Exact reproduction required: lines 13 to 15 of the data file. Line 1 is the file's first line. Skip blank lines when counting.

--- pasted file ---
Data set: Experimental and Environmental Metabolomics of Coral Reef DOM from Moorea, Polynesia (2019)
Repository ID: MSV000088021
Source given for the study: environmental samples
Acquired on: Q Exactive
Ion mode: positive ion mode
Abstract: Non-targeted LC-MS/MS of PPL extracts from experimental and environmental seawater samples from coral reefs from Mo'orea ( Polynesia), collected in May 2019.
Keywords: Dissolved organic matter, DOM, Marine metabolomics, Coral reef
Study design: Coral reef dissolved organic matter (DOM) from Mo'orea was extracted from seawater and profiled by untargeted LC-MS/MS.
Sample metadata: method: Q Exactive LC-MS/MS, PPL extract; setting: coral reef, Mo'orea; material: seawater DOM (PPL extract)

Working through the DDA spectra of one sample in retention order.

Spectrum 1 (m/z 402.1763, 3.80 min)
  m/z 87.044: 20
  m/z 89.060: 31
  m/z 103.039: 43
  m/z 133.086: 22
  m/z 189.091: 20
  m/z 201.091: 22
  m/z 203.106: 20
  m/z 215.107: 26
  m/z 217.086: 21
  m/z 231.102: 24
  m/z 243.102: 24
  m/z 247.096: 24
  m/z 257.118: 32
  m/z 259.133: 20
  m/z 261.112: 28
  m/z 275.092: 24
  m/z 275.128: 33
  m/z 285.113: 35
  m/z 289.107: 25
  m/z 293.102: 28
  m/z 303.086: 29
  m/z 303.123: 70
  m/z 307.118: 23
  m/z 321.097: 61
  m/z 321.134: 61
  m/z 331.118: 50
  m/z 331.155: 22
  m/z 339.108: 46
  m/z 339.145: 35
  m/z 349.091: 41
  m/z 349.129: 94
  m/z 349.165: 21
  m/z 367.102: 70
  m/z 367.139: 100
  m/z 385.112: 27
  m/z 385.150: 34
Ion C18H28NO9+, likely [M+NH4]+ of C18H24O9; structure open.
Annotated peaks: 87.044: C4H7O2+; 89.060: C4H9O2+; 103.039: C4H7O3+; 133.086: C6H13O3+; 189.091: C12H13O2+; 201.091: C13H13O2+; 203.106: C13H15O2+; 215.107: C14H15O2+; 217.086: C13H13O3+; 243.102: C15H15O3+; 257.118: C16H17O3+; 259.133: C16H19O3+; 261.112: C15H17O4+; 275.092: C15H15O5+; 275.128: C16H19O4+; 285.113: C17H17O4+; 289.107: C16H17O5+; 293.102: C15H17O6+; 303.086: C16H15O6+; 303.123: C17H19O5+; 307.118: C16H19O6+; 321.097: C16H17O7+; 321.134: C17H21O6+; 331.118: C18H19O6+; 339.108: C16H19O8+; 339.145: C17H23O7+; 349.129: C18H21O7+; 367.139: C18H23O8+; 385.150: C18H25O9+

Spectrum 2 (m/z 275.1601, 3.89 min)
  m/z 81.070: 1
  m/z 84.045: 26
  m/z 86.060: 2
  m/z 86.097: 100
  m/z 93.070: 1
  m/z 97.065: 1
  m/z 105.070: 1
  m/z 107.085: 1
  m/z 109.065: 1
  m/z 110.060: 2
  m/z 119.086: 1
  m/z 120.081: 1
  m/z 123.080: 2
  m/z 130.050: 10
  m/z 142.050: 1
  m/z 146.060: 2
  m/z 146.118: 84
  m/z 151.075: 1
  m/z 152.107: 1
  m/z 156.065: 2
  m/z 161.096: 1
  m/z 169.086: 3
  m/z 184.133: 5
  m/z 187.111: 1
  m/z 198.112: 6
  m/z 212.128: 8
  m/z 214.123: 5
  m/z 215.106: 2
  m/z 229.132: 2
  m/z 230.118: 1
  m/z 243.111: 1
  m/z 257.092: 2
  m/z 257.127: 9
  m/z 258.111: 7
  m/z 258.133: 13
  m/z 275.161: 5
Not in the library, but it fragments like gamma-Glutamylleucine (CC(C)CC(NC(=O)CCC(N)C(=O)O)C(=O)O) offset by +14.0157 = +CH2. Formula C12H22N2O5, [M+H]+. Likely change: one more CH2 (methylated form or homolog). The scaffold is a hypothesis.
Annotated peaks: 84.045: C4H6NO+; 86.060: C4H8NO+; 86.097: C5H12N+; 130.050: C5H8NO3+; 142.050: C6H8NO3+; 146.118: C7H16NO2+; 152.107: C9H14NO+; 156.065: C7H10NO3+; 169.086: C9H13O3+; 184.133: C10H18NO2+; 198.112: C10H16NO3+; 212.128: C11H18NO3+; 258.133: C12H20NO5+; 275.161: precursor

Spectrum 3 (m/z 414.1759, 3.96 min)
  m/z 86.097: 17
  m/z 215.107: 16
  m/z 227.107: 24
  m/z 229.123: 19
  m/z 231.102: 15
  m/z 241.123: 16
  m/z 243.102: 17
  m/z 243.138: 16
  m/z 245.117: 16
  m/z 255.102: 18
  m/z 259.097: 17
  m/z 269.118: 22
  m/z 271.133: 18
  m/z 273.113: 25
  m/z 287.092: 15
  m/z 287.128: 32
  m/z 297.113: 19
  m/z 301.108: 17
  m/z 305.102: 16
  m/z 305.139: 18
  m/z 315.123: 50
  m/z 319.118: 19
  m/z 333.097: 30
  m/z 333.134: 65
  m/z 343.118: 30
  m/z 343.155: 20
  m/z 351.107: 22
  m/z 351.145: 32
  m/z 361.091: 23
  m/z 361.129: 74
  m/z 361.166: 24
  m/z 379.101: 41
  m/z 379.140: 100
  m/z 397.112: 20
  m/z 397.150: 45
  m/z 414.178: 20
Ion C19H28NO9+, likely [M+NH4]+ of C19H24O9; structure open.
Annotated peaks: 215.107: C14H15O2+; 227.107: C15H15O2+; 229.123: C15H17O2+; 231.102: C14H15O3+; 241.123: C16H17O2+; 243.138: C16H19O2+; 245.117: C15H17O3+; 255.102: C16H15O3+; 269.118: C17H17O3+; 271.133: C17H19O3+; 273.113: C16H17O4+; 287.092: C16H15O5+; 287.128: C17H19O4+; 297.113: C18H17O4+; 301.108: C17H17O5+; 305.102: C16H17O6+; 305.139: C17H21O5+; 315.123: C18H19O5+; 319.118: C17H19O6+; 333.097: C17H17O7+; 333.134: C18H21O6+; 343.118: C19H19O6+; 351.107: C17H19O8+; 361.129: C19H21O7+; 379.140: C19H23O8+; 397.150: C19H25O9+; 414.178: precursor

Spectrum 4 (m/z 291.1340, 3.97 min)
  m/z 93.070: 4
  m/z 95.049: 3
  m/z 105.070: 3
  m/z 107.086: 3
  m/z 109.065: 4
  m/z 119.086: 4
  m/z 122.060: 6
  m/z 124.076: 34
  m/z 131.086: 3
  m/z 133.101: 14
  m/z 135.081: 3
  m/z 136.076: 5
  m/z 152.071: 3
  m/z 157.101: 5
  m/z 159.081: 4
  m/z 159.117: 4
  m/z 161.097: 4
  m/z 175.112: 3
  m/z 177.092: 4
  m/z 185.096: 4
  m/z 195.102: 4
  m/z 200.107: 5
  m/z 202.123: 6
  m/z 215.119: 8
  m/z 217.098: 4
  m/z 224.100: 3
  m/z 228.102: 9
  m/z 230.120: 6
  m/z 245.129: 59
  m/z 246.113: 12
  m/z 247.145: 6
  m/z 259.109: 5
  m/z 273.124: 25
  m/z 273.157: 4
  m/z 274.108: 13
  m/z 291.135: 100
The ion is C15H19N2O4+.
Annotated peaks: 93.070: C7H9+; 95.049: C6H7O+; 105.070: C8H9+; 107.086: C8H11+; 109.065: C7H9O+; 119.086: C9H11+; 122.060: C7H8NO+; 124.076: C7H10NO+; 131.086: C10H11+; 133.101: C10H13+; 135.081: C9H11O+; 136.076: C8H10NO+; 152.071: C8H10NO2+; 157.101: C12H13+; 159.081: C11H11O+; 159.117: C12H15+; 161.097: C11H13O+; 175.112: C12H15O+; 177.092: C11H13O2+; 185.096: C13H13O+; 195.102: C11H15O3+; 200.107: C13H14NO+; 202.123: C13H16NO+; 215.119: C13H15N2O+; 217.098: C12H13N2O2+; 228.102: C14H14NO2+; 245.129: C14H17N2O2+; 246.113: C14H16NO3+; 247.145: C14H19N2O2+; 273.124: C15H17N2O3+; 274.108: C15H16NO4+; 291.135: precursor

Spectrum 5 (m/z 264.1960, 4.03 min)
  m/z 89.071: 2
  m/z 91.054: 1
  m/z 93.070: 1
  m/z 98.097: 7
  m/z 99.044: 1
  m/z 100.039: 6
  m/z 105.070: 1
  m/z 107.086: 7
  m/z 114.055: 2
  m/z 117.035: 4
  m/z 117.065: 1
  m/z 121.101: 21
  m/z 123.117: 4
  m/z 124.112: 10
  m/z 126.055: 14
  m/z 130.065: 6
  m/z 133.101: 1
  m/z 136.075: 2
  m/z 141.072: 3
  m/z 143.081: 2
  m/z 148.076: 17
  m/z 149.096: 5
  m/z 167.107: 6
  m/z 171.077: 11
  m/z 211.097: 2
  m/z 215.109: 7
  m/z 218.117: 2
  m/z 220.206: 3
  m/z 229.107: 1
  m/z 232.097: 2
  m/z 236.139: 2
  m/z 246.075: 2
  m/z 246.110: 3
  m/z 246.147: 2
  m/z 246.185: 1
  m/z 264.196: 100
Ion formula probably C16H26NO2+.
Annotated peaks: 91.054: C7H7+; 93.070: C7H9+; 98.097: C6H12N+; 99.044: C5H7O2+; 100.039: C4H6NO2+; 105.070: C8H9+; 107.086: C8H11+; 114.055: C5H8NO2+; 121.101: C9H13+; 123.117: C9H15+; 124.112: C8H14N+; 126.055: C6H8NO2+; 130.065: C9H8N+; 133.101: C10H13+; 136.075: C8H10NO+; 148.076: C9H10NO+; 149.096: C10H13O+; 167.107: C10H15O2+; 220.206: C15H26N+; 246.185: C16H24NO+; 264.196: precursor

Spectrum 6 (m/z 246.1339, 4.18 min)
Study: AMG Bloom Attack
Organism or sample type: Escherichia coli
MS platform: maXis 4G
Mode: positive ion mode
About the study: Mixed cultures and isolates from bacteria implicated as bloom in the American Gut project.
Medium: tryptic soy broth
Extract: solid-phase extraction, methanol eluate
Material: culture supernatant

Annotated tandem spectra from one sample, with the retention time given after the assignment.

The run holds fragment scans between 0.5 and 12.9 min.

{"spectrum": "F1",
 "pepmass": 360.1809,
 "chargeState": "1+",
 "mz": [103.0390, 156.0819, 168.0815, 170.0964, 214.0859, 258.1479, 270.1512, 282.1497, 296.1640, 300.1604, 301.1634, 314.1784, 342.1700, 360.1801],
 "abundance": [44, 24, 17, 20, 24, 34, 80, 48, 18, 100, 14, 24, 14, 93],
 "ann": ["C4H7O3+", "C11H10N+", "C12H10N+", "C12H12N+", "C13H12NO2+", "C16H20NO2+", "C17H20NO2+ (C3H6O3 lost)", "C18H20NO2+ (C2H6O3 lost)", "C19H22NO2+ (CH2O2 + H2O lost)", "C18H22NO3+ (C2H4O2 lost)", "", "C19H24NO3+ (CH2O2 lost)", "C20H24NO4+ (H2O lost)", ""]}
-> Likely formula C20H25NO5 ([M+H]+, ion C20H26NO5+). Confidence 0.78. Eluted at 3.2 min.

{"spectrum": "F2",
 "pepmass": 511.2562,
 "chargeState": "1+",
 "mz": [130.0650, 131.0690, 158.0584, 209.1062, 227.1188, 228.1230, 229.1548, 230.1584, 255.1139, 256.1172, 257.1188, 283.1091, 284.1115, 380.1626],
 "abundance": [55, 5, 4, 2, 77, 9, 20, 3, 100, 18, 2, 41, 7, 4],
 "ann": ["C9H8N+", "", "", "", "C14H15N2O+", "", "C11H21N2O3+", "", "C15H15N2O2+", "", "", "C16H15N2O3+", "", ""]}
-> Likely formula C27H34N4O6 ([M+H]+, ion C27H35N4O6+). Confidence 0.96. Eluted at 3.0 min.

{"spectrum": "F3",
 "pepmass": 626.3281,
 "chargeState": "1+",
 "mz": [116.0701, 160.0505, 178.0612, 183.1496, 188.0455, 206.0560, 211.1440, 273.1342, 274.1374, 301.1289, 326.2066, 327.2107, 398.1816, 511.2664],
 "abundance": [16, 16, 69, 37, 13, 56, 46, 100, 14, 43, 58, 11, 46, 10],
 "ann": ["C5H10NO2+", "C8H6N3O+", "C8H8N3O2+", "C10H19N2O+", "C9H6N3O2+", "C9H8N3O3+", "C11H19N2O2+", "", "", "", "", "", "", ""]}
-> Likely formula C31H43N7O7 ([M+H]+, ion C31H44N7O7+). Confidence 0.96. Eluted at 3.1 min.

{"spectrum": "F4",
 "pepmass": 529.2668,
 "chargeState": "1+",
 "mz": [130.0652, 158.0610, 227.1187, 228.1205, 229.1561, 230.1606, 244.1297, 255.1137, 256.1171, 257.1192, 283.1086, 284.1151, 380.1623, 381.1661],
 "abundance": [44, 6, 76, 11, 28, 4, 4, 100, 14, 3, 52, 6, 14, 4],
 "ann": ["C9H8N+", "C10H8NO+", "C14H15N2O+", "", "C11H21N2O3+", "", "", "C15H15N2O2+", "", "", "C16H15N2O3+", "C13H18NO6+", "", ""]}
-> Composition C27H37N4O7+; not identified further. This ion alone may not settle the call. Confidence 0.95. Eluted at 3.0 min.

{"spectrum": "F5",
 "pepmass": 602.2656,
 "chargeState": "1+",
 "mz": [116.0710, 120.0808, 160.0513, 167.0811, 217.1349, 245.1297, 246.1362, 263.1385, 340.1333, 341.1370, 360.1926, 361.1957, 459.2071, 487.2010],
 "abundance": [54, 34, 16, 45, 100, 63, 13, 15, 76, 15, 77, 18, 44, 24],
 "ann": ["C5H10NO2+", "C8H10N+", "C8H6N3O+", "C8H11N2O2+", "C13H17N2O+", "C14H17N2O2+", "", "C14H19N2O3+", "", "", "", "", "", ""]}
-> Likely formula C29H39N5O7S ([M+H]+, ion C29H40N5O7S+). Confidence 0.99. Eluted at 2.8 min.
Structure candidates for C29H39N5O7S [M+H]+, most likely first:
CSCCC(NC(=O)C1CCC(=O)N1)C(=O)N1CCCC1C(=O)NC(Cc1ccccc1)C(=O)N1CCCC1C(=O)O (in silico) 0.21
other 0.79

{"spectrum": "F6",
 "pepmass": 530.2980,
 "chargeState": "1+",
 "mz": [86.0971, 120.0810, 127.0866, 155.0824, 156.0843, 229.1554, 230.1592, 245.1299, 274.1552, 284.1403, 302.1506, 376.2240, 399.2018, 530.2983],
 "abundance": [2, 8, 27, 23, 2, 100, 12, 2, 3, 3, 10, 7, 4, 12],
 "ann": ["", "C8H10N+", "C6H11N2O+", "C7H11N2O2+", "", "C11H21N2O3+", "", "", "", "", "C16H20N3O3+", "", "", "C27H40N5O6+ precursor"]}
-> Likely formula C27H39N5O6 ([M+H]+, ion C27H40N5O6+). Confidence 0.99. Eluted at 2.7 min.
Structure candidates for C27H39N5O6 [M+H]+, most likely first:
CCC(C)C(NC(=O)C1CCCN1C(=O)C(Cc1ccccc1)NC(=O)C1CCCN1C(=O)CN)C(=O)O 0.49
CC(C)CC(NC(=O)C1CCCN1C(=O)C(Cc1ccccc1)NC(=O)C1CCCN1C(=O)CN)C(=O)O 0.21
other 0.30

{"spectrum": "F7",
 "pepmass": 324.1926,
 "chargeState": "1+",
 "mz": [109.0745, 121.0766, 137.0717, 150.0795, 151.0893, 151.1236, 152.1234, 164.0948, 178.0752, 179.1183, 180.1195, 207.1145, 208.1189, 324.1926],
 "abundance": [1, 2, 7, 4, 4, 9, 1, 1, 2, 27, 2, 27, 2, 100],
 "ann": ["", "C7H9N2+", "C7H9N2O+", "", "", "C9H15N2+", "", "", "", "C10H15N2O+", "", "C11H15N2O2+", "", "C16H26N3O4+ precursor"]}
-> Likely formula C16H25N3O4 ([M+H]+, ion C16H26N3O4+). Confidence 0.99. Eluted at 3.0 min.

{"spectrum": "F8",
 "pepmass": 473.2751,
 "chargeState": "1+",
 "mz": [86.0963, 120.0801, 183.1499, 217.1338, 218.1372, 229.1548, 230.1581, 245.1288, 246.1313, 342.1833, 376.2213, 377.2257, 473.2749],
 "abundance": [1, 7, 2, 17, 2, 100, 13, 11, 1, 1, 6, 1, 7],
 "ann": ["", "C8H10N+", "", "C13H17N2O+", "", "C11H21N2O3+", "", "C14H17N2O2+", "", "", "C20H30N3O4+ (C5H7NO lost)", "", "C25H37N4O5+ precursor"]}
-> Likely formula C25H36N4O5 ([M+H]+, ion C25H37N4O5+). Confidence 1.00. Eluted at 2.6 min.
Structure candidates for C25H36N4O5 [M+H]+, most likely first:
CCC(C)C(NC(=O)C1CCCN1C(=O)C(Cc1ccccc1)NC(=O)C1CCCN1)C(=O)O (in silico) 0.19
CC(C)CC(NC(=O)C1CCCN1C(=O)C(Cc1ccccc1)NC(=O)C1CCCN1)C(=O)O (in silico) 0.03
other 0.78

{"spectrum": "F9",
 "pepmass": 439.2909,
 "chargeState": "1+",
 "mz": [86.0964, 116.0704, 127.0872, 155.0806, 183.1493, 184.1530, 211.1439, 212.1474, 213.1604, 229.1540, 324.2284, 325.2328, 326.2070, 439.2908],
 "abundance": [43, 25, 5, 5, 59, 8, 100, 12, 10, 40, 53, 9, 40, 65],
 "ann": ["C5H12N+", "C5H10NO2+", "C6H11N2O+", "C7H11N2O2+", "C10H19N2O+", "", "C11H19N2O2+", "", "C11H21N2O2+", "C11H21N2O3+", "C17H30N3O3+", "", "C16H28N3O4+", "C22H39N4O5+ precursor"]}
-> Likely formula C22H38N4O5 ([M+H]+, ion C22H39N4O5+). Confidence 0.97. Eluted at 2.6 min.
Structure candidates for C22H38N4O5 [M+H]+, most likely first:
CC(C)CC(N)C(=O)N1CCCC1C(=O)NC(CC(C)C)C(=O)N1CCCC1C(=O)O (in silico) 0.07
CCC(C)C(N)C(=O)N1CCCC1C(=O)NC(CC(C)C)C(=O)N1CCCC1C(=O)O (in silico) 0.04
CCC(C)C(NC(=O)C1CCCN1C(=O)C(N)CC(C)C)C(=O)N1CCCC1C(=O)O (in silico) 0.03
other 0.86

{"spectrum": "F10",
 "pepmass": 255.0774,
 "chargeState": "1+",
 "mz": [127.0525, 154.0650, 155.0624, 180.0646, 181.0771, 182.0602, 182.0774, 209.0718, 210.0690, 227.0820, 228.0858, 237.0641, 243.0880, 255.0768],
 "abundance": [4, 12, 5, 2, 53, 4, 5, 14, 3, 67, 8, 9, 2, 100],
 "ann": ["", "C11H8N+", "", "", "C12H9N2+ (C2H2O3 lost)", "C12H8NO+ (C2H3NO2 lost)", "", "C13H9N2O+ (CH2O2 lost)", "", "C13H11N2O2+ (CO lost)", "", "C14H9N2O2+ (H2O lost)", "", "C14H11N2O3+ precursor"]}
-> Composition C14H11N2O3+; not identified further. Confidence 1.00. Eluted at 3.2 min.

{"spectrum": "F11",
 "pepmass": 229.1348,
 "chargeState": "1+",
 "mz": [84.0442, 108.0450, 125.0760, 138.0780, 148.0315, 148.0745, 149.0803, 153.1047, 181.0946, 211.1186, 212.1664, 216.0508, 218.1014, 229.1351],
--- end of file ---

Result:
  m/z 89.060: 31
  m/z 103.039: 43
  m/z 133.086: 22